F.
I wish I hadn't been so oblivious/delusional about myself. I think I felt whatever I was doing was "normal," even though I started binging in secret as a kid. It's possible I actually believed whatever I ate in secret "didn't count!" Who knows. Perhaps my brain was simply looking for ways to justify my habits; I now understand better that they were often triggered by my anxieties.

More recently, it became difficult to watch my husband literally eat 4 times the amount that I did when he weighed considerably less than me. I do know men have higher caloric needs than women, but he's the same height as me, so seriously . . . 4 times? I found I had to not only eat less than him, but smarter.

I've recently noticed members talking about "food memories" and having a taste for fine gourmet food in other threads. I sort of envy that, as my taste in food is very . . . how do I put it . . . cheap? I could totally live off processed crap and fast food and would enjoy every moment of it. Oh, who am I kidding, I did for how many years. And even now, I'd prefer a hot dog over a fine steak, or soda over a fine wine. Food is forgotten the moment I've finished it with rare exception, so it's a little odd to me that I've been so obsessed with eating for all of my life.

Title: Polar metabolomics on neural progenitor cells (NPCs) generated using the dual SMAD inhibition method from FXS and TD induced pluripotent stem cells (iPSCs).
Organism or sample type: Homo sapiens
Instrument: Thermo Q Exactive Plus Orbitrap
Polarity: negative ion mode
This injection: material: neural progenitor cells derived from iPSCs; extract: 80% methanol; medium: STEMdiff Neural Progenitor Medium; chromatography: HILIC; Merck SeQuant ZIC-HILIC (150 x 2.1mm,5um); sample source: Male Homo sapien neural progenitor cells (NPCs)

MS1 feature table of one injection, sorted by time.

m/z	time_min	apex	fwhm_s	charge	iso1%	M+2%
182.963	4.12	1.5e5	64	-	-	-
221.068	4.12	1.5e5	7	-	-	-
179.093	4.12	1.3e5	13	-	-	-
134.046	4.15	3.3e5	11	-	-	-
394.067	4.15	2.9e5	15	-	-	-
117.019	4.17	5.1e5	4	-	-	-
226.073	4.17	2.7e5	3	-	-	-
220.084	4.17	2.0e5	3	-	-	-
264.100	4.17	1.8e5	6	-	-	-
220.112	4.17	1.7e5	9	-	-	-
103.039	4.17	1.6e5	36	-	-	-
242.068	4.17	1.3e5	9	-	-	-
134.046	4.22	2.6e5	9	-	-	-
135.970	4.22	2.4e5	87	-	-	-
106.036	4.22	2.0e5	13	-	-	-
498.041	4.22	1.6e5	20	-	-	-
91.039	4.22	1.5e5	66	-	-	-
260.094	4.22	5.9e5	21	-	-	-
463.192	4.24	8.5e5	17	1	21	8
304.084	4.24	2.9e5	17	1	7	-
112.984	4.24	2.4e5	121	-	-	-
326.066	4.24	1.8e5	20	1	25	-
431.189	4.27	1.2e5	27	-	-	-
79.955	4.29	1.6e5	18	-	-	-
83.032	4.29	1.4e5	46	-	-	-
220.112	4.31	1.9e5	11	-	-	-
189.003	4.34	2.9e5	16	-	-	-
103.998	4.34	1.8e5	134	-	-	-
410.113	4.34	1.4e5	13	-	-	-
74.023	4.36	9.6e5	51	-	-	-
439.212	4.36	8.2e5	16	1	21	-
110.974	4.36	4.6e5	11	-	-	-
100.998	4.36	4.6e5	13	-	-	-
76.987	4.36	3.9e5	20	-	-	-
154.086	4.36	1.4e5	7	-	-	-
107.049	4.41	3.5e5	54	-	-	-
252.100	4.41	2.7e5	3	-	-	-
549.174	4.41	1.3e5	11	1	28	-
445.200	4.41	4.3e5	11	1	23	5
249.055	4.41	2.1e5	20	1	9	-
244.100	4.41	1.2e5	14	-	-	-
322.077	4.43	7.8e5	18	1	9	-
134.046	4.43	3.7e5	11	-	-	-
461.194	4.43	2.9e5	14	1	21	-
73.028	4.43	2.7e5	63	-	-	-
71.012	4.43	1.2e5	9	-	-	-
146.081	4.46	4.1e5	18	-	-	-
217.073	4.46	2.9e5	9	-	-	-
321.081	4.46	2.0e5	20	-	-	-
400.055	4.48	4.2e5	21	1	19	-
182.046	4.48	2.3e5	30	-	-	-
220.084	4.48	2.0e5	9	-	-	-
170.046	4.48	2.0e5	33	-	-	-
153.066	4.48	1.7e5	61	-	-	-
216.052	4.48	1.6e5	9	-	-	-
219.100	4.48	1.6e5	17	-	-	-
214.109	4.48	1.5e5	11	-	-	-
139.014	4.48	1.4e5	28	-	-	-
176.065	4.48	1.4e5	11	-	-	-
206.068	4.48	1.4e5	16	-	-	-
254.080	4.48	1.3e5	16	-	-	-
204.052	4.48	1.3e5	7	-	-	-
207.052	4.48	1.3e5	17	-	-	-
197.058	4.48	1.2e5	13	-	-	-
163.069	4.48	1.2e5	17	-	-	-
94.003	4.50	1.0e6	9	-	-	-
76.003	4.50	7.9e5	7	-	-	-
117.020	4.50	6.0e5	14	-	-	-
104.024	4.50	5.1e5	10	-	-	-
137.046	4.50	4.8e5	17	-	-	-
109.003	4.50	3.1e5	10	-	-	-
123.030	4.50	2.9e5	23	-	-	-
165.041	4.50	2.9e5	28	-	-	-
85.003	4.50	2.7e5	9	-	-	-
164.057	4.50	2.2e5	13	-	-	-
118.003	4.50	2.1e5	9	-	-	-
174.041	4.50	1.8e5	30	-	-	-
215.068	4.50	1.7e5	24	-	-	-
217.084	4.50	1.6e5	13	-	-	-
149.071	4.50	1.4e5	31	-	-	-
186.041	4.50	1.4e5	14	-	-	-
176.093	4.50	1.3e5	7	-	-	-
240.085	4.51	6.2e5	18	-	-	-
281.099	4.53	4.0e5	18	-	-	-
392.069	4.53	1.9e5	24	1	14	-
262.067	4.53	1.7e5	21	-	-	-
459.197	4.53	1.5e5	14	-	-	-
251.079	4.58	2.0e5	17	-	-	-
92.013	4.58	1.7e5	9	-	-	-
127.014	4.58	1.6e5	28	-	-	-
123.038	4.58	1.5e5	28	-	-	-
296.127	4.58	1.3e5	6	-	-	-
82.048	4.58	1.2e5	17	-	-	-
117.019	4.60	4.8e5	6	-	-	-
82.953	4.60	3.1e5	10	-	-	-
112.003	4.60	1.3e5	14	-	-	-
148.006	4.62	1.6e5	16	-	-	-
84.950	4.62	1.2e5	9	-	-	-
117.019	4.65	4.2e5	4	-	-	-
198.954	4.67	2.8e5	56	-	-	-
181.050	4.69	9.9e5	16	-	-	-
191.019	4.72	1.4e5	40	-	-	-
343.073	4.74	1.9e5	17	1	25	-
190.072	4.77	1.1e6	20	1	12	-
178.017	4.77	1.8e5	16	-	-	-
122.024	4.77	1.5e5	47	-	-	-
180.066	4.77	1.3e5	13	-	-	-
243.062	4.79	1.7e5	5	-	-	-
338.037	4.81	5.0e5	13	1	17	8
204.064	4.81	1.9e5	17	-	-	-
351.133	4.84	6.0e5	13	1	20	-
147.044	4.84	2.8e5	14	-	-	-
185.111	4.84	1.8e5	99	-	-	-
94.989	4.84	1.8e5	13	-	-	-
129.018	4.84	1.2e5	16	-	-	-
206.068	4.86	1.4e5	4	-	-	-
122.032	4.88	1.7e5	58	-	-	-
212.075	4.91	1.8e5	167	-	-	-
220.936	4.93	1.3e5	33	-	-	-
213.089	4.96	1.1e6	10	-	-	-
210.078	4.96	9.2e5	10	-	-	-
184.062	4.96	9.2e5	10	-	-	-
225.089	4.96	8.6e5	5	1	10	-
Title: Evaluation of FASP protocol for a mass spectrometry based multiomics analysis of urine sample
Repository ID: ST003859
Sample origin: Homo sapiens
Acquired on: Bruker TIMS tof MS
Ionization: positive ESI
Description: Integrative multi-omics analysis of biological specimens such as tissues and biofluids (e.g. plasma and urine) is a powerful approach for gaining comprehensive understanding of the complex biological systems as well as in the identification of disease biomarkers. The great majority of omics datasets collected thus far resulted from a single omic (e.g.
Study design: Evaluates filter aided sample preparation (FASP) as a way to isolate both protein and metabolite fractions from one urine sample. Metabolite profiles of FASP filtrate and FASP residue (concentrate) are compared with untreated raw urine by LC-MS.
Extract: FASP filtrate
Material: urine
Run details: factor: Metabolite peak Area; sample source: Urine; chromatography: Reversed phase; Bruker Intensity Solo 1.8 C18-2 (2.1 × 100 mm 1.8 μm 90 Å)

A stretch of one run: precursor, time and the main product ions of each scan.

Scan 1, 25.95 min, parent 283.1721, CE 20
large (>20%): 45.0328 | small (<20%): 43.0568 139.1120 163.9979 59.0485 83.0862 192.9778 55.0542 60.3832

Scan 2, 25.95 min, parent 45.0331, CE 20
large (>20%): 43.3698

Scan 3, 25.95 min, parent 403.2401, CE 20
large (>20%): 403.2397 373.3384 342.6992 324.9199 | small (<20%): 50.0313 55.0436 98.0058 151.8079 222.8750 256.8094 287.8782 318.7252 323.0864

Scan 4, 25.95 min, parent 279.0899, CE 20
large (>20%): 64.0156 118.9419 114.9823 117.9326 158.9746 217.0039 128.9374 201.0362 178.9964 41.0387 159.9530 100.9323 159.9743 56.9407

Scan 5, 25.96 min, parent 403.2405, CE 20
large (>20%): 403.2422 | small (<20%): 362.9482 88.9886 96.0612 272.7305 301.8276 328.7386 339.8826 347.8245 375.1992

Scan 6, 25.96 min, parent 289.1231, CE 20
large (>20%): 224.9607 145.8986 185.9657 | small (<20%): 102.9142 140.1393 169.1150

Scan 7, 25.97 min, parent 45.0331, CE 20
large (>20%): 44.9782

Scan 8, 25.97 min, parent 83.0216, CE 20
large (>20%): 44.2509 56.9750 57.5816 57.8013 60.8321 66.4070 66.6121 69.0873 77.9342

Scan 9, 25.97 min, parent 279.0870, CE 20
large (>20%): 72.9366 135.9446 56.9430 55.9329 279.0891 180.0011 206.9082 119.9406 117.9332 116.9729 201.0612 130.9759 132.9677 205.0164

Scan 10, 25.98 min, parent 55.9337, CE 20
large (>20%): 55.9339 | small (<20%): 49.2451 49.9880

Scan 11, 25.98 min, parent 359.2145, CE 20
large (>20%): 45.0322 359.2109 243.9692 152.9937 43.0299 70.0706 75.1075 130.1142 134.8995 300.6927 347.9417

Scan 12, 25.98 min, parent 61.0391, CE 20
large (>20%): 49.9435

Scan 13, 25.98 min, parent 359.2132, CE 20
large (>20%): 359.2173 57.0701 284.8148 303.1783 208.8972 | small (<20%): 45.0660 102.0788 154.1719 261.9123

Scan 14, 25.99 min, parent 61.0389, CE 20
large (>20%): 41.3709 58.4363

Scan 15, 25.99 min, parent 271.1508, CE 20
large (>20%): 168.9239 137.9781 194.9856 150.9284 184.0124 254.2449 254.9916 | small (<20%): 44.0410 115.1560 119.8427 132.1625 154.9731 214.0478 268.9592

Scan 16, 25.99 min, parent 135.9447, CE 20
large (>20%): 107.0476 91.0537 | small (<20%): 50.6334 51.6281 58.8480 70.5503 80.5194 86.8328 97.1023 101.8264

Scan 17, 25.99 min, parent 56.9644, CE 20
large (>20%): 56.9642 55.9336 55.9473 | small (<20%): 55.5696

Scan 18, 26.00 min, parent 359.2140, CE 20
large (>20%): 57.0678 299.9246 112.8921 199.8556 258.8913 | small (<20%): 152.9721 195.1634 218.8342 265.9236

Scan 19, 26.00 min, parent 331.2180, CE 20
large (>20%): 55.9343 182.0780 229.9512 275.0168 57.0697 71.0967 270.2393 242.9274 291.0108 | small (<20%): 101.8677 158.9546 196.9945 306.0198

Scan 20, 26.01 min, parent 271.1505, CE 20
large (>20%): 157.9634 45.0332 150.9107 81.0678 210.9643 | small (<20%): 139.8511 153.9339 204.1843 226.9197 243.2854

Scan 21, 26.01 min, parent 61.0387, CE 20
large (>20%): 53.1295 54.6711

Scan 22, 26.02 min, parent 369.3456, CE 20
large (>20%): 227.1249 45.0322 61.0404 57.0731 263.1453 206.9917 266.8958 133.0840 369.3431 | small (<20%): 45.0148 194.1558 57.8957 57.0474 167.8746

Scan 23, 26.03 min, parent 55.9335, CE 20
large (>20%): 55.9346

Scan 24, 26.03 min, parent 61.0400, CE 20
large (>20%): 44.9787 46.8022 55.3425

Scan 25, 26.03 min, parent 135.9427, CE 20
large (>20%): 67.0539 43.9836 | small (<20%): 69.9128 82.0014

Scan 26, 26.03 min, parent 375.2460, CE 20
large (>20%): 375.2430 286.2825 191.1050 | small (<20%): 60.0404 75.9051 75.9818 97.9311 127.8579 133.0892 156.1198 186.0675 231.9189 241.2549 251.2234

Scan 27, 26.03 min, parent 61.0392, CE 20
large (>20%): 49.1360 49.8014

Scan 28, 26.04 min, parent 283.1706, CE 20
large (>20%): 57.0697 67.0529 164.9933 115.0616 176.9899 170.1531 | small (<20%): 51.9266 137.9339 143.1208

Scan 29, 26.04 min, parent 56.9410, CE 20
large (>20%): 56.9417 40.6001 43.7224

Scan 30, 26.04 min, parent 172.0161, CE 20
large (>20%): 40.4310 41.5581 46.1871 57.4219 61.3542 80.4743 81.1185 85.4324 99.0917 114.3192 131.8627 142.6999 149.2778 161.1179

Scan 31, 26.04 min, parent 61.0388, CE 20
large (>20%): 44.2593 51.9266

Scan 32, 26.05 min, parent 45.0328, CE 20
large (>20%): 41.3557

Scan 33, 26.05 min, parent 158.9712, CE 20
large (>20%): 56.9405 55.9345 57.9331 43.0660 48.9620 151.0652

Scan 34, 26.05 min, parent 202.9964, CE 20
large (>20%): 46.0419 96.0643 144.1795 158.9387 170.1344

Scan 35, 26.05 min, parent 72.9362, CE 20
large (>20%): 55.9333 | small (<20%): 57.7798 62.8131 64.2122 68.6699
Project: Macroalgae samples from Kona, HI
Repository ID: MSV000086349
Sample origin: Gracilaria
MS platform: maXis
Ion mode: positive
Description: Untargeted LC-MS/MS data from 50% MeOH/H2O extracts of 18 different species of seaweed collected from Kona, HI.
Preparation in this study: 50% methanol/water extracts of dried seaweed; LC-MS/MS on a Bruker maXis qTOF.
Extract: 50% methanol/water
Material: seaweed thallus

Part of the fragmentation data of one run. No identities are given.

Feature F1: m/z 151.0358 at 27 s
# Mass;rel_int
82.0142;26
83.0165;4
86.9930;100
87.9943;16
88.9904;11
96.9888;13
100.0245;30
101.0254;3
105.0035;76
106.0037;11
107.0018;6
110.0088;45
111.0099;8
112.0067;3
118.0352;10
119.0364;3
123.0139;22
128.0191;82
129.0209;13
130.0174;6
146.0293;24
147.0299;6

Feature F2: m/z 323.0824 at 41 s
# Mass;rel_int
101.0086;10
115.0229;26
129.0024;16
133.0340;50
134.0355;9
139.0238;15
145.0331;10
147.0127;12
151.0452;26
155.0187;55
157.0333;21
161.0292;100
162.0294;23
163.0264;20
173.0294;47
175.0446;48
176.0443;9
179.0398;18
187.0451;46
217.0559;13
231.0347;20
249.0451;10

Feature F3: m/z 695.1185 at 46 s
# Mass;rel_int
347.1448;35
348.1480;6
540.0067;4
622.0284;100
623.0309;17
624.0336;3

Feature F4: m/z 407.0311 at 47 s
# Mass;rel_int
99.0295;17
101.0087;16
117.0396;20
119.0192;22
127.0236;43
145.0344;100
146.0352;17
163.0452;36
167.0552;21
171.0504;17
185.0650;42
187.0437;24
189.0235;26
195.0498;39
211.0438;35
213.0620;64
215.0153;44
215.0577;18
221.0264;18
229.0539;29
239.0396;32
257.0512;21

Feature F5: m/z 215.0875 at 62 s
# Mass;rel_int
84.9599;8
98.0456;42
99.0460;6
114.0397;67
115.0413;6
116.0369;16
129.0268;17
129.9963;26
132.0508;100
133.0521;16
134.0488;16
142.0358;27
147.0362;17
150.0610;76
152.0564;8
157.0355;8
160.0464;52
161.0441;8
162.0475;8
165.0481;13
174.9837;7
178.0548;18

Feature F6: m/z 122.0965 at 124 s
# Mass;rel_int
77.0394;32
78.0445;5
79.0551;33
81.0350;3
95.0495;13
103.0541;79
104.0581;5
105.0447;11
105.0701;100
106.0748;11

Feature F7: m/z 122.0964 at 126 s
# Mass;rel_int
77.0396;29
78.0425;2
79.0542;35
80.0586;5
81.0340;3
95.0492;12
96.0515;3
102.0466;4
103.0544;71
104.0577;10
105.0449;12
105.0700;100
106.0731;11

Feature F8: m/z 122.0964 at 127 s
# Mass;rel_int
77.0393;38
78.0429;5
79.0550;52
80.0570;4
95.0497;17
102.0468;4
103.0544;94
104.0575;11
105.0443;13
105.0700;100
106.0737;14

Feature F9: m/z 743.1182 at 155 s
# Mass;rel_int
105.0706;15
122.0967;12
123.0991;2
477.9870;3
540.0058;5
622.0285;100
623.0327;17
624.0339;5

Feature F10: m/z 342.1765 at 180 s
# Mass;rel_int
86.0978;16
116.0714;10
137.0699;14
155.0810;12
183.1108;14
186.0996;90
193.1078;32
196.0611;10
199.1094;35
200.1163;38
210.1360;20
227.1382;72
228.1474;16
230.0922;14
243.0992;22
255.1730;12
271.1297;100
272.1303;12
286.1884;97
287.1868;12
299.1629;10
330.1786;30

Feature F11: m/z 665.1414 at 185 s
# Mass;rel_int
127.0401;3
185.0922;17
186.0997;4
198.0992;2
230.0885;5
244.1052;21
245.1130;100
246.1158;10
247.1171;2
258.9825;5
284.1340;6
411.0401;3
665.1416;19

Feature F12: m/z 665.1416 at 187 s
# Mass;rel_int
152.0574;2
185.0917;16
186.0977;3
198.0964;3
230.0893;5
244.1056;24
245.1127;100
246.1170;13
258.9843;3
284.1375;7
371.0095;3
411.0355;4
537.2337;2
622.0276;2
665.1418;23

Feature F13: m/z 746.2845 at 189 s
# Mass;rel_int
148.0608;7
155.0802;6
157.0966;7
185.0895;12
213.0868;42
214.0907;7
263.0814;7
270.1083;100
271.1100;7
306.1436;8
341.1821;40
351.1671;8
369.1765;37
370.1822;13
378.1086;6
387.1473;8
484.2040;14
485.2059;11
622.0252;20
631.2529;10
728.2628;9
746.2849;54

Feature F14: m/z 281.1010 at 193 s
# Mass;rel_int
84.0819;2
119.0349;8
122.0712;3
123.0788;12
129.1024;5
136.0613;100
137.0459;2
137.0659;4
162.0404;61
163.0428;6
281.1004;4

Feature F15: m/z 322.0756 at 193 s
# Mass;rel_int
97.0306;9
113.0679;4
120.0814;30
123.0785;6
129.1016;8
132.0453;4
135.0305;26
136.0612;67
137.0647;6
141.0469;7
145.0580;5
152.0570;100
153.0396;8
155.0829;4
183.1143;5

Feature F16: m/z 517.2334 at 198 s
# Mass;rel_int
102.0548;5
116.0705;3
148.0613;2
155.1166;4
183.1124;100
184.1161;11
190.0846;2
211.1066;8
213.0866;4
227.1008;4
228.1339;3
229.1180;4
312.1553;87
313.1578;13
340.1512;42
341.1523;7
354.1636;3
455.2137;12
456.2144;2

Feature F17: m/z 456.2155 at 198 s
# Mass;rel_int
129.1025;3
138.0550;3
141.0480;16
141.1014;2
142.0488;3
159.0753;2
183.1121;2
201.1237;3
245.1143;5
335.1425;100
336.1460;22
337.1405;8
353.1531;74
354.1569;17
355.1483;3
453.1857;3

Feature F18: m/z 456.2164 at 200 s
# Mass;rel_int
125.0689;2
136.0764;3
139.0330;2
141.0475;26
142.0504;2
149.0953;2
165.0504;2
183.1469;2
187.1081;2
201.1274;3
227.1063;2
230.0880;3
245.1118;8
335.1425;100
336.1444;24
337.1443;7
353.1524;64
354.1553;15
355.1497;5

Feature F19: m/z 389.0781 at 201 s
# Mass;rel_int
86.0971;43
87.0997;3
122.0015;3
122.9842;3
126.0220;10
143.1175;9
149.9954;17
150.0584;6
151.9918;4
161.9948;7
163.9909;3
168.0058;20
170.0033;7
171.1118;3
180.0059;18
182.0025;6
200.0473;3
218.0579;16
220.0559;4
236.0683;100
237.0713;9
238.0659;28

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Old 04-03-2014, 01:08 PM   #53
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@Freelance & Elladorine